Travel health news provided by Nomad
Blog Words : Wanderlust health advice | 10 November

Wanderlust travel health update: India, New Zealand, Malaysia and more

This week's travel health news from Nomad includes: encephalitis in India, measles outbreak in New Zealand, hand and foot disease in Malaysia and more

This health advice is provided by Nomad, who offer Wanderlust visitors 10% off equipment online and in store including 10% off vaccinations. See the Nomad website for more details. 

Pakistan – Dengue Fever

With four more deaths, the total number of fatalities has risen to at least 337. Health officials said 118 new cases of dengue fever were confirmed in Punjab's provincial capital of Lahore, which has been the most affected area. With hundreds of new cases this week alone – nearly all of them in Lahore – the dengue fever outbreak has now affected at least 31,979 people in the country, including 20,399 in Punjab, of which 17,006 are in Lahore.

Marshall Islands – Dengue Fever

The Marshall Islands has declared a state of emergency after an outbreak of dengue fever. In the last three weeks, more than 75 cases of dengue have been reported in Majuro, the capital. This number is expected to rise.

Advice to travellers

Dengue fever is spread by daytime biting mosquitoes normally from sunrise to sunset and is more common in urban areas. It causes a high ‘breakbone’ fever (pain all over), accompanied with headache and rash. It lasts a few days and will resolve itself. If caught a second time it has approximately 2% chance of developing into dengue haemorrhagic fever which can be fatal. There is currently no vaccine available and therefore insect bite avoidance is essential.

India – Encephalitis

An increased number of cases of acute encephalitis syndrome (AES) with unknown cause have been reported in a number of states in India. Some of these cases have been confirmed as Japanese encephalitis (JE). As of October 2011, there have been an estimated 6,160 cases of AES and JE with 844 deaths.

The majority of cases have occurred in four states: Uttar Pradesh (3,021 with 462 deaths), Assam (1,319 cases with 250 deaths), West Bengal (589 cases with 40 deaths), and Tamil Nadu (502 cases and 14 deaths). Case numbers appear to be higher than over the previous five years (sourced from NaTHNaC).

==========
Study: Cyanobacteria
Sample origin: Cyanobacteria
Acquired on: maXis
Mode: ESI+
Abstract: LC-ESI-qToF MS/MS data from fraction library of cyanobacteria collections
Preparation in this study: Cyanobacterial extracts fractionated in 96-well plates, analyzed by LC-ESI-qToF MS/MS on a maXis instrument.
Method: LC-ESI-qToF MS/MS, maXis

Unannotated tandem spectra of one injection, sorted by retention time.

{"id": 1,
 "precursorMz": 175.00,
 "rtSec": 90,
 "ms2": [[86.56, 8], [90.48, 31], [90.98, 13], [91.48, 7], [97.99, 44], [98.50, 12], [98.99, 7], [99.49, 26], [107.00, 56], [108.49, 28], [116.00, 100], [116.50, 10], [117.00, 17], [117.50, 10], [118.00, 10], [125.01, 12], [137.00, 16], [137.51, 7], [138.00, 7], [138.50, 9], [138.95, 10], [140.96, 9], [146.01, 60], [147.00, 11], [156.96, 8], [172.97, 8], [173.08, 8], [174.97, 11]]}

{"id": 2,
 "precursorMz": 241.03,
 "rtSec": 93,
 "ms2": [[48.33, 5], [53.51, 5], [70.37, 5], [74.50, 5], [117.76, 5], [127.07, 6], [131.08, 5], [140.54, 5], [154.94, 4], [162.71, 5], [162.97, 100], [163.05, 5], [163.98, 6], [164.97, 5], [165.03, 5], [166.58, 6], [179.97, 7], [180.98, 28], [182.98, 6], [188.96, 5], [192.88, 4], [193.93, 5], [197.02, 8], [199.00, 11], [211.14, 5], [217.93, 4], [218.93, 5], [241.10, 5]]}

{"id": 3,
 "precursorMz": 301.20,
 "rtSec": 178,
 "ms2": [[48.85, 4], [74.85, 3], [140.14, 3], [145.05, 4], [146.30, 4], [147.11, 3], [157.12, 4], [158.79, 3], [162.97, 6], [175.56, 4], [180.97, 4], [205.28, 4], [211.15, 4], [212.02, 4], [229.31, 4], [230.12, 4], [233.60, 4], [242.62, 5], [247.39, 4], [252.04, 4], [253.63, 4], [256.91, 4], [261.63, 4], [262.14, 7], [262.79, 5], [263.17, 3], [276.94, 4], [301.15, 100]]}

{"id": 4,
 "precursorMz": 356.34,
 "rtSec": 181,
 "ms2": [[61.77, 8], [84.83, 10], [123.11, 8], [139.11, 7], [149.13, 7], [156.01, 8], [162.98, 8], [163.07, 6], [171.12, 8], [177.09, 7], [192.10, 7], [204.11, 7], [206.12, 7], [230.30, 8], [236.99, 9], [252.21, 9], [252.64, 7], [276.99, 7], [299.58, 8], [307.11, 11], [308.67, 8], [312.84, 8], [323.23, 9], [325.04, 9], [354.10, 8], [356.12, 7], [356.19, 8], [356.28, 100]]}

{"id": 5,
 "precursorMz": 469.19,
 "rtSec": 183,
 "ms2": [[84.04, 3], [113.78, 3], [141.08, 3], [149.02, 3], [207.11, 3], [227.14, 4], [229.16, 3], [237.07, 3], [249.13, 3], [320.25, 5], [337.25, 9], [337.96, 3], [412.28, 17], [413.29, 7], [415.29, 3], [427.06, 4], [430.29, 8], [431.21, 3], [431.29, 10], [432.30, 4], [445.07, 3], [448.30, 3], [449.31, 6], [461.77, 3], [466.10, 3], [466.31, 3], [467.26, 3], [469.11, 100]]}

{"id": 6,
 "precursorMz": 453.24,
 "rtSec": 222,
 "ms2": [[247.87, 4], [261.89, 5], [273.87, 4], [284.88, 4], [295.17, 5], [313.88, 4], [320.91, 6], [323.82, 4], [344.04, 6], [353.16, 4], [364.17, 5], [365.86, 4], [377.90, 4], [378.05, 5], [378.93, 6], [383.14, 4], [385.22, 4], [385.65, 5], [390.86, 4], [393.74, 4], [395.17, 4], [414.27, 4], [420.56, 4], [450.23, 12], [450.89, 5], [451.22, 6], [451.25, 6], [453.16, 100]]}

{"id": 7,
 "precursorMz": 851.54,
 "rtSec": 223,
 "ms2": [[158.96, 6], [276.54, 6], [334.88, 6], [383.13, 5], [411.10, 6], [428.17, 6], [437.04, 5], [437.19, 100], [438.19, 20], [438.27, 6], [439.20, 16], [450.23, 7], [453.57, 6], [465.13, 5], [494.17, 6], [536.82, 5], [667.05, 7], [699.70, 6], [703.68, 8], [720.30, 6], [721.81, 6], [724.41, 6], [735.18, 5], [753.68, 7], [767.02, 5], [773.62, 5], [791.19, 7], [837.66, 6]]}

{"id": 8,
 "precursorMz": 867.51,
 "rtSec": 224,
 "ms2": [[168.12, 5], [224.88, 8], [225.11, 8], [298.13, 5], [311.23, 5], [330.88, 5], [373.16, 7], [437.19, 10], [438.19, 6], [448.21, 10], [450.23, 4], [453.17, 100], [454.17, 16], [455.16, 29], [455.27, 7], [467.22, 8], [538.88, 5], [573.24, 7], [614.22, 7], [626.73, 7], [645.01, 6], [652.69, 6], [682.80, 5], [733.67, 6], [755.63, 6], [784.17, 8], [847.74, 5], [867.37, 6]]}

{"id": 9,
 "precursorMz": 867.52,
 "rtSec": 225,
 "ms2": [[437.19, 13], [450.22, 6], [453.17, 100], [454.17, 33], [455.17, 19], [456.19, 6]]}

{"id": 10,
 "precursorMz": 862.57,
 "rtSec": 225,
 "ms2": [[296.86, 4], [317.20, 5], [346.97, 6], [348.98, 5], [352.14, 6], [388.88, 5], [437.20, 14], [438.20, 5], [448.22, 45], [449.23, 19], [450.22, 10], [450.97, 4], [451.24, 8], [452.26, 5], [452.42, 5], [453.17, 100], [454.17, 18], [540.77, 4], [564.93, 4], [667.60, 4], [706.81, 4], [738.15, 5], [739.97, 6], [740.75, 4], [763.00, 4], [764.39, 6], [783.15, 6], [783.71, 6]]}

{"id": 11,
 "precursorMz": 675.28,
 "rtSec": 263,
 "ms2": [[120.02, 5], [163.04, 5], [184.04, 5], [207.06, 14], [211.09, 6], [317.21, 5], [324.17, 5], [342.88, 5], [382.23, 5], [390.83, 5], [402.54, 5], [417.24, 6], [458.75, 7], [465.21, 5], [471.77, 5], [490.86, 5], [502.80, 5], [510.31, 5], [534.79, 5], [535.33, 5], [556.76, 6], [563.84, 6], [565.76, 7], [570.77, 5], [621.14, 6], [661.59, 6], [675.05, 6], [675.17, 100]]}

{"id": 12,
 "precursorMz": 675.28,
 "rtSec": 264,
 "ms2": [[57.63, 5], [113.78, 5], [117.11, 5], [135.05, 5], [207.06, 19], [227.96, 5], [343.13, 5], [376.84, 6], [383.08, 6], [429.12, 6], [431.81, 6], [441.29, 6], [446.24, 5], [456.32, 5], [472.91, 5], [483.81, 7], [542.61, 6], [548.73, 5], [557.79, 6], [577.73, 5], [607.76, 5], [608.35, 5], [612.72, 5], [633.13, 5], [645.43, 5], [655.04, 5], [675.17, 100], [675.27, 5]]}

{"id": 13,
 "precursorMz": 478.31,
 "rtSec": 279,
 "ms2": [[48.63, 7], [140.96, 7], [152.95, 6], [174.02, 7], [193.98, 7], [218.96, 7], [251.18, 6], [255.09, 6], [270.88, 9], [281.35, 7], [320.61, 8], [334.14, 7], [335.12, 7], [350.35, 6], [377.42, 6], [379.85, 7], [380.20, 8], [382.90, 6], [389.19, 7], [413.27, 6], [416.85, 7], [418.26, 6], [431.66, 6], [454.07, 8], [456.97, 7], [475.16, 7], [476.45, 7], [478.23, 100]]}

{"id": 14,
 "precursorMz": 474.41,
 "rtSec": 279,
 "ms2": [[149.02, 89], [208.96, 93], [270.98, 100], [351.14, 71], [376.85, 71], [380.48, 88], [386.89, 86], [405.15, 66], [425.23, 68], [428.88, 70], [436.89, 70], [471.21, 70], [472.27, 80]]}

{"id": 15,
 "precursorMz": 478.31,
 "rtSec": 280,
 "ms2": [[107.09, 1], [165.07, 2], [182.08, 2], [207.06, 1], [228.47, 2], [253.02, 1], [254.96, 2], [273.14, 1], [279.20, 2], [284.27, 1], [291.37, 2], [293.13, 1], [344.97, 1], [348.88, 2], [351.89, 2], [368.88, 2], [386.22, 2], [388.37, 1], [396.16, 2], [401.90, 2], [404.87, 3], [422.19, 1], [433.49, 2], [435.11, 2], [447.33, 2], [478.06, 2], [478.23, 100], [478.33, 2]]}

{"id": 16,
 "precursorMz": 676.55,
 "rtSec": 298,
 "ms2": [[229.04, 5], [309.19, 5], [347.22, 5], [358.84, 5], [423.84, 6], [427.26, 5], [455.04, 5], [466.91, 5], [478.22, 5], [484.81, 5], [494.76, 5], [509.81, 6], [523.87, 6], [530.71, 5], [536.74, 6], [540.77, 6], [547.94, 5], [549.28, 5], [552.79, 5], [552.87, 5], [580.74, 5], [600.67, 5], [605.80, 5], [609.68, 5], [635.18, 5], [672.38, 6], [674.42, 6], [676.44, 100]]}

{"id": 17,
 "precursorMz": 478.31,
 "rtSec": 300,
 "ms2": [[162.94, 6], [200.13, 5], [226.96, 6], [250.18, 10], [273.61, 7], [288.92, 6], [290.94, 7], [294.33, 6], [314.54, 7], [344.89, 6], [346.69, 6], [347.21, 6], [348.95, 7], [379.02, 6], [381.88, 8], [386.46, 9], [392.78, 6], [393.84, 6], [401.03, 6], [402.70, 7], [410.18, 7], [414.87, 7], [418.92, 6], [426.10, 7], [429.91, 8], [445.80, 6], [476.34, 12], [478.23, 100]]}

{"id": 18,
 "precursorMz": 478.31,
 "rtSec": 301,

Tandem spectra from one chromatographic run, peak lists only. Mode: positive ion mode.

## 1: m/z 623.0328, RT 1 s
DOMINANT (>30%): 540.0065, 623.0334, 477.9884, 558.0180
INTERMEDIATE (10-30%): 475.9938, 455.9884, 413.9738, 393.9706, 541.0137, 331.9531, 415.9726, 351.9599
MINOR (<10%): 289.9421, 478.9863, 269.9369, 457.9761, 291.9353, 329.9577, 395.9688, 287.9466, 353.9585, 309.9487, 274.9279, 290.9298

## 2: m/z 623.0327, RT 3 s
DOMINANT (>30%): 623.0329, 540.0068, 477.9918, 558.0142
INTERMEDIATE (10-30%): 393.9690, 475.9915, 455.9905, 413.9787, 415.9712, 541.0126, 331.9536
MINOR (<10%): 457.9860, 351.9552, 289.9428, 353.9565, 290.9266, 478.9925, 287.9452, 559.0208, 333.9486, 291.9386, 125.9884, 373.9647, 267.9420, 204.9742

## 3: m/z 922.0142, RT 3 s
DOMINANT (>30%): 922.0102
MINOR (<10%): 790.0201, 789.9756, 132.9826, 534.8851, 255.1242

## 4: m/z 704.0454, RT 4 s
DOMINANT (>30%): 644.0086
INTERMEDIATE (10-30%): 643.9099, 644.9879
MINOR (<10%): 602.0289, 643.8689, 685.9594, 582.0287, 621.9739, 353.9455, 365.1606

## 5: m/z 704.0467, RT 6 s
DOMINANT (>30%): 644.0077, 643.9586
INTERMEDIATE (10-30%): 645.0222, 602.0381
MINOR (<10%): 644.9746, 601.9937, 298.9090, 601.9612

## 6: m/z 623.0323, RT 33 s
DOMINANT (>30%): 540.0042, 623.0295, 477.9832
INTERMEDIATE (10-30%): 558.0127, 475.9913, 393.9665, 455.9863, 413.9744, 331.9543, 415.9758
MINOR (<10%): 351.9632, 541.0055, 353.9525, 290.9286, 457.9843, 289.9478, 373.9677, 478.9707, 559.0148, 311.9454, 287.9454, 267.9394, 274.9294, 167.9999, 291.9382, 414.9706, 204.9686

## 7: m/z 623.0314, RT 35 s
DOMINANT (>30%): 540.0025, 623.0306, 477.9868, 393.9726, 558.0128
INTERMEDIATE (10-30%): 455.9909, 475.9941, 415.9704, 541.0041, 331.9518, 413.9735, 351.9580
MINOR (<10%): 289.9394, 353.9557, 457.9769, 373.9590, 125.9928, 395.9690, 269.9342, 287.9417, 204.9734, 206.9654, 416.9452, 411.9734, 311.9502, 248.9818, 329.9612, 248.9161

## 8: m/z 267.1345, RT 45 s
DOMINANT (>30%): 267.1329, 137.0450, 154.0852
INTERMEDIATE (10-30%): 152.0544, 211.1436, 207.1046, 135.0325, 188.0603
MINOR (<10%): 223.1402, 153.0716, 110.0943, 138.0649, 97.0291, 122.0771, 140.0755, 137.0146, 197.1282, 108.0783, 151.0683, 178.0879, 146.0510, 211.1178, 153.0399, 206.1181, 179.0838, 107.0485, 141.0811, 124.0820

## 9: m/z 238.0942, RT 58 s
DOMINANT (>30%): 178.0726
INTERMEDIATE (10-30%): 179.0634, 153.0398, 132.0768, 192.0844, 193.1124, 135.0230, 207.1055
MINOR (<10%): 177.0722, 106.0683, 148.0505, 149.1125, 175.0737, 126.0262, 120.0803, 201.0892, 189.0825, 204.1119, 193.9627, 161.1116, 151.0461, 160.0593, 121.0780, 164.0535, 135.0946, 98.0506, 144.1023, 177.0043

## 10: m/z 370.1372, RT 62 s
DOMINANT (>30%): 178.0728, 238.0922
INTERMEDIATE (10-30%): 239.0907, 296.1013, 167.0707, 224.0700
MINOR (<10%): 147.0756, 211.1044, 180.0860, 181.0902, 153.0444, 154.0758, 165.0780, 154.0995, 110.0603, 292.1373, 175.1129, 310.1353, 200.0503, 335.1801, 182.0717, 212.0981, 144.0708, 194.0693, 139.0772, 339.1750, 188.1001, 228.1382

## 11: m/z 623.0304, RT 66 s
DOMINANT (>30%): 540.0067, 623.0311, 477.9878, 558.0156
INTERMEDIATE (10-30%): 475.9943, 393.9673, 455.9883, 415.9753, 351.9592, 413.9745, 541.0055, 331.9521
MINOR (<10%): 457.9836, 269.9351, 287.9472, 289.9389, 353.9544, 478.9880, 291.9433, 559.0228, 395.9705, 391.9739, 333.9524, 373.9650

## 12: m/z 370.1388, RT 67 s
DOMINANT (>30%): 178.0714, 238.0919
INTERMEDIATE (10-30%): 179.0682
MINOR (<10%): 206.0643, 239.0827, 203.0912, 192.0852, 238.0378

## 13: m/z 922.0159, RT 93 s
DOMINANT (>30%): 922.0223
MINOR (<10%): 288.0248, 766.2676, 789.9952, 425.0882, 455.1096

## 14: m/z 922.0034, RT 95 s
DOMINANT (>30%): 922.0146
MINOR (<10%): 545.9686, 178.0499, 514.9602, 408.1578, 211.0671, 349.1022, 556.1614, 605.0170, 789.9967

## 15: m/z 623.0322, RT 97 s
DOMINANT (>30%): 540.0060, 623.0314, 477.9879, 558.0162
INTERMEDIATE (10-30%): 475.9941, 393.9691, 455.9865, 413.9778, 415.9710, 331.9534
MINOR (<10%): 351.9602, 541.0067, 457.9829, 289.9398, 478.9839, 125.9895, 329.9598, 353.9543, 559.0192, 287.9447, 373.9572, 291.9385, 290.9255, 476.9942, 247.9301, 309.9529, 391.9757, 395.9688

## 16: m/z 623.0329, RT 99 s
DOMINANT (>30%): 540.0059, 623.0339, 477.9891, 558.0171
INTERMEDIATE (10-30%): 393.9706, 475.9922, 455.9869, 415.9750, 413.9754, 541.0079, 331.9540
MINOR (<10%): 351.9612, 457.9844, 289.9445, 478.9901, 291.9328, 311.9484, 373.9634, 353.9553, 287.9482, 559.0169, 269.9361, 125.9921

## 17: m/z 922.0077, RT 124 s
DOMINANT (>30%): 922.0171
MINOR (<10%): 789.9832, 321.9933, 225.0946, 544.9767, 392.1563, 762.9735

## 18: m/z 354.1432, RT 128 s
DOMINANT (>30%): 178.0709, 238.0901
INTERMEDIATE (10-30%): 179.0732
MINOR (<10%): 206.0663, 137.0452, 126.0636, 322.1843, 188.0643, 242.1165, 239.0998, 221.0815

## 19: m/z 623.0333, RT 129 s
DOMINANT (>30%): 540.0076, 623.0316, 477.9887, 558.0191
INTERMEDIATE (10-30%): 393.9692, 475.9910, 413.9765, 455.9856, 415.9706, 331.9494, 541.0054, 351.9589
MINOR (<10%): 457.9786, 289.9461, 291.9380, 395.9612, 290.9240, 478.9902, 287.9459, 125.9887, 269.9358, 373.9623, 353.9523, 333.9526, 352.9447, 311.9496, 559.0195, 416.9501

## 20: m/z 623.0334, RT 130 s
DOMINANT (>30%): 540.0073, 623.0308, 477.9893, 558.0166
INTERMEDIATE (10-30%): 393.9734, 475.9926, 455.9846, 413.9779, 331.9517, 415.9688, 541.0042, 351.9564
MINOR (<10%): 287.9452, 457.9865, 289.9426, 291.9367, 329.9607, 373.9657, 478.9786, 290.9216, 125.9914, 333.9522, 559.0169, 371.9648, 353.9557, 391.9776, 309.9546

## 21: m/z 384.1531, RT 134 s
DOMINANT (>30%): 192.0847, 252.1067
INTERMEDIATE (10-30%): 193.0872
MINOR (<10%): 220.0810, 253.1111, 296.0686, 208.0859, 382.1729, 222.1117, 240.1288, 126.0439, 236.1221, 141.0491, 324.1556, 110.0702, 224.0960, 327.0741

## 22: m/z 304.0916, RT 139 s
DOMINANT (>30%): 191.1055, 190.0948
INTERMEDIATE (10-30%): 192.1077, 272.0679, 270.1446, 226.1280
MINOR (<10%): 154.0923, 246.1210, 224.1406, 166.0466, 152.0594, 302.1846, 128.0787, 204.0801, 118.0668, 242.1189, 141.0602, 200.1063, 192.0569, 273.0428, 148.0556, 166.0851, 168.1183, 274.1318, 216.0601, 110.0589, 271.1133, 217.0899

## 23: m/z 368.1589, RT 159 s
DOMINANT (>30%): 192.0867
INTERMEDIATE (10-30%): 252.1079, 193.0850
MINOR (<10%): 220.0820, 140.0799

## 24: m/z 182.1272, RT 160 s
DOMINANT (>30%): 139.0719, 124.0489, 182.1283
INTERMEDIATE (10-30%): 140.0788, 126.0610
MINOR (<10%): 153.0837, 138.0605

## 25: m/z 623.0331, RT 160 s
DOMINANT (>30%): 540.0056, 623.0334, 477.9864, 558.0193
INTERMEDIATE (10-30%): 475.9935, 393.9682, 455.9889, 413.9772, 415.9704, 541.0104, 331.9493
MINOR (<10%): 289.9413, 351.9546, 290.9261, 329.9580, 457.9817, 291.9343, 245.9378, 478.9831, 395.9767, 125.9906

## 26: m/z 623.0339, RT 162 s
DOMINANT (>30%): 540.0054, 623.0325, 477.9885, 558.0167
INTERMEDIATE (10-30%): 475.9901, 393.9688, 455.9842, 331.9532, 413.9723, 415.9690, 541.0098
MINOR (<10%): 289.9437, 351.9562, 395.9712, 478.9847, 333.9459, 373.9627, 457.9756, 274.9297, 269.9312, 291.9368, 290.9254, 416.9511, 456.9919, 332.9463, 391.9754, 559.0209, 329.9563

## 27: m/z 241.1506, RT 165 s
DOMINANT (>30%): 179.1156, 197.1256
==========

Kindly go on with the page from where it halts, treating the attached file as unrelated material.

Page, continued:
Advice to travellers

Japanese encephalitis is spread by night biting mosquitoes in certain parts of Asia. Outbreaks occur mainly during or just after monsoon time however can happen year round. The risk to short-term travellers is very low, particularly if they are only visiting urban areas, with overall estimates of one case per million travellers.

The risk becomes greater for persons who intend to live or travel in risk areas for long periods of time, and have rural trips during transmission seasons. The majority of cases of JE are asymptomatic or non-specific. Travellers to affected areas should seek advice prior to their trip. Vaccination is available and consists of two or three injections over a four to six week period. Bite avoidance is essential.

India – Chikungunya 

Chikungunya is becoming a cause of concern for authorities in Delhi, as the number of affected people has shot up to 54. According to Municipal Corporation of Delhi (MCD) officials, there has been an unprecedented increase in the number of chikungunya cases. Last year, around this time, there were only 33 cases.

Advice to travellers

Chikungunya is spread by daytime biting mosquitoes normally from sunrise to sunset and is more common in urban areas. There is no vaccine available and therefore insect bite avoidance is essential.

Ireland – Measles

In August and September (2011) alone, 139 cases of measles were recorded, with 11 of these admitted to hospital. Seven of these – aged between five and nine – were either not vaccinated against the disease or were under-vaccinated. According to the Health Protection Surveillance Centres, 265 cases have been reported in 2011 with 90% of those in Dublin.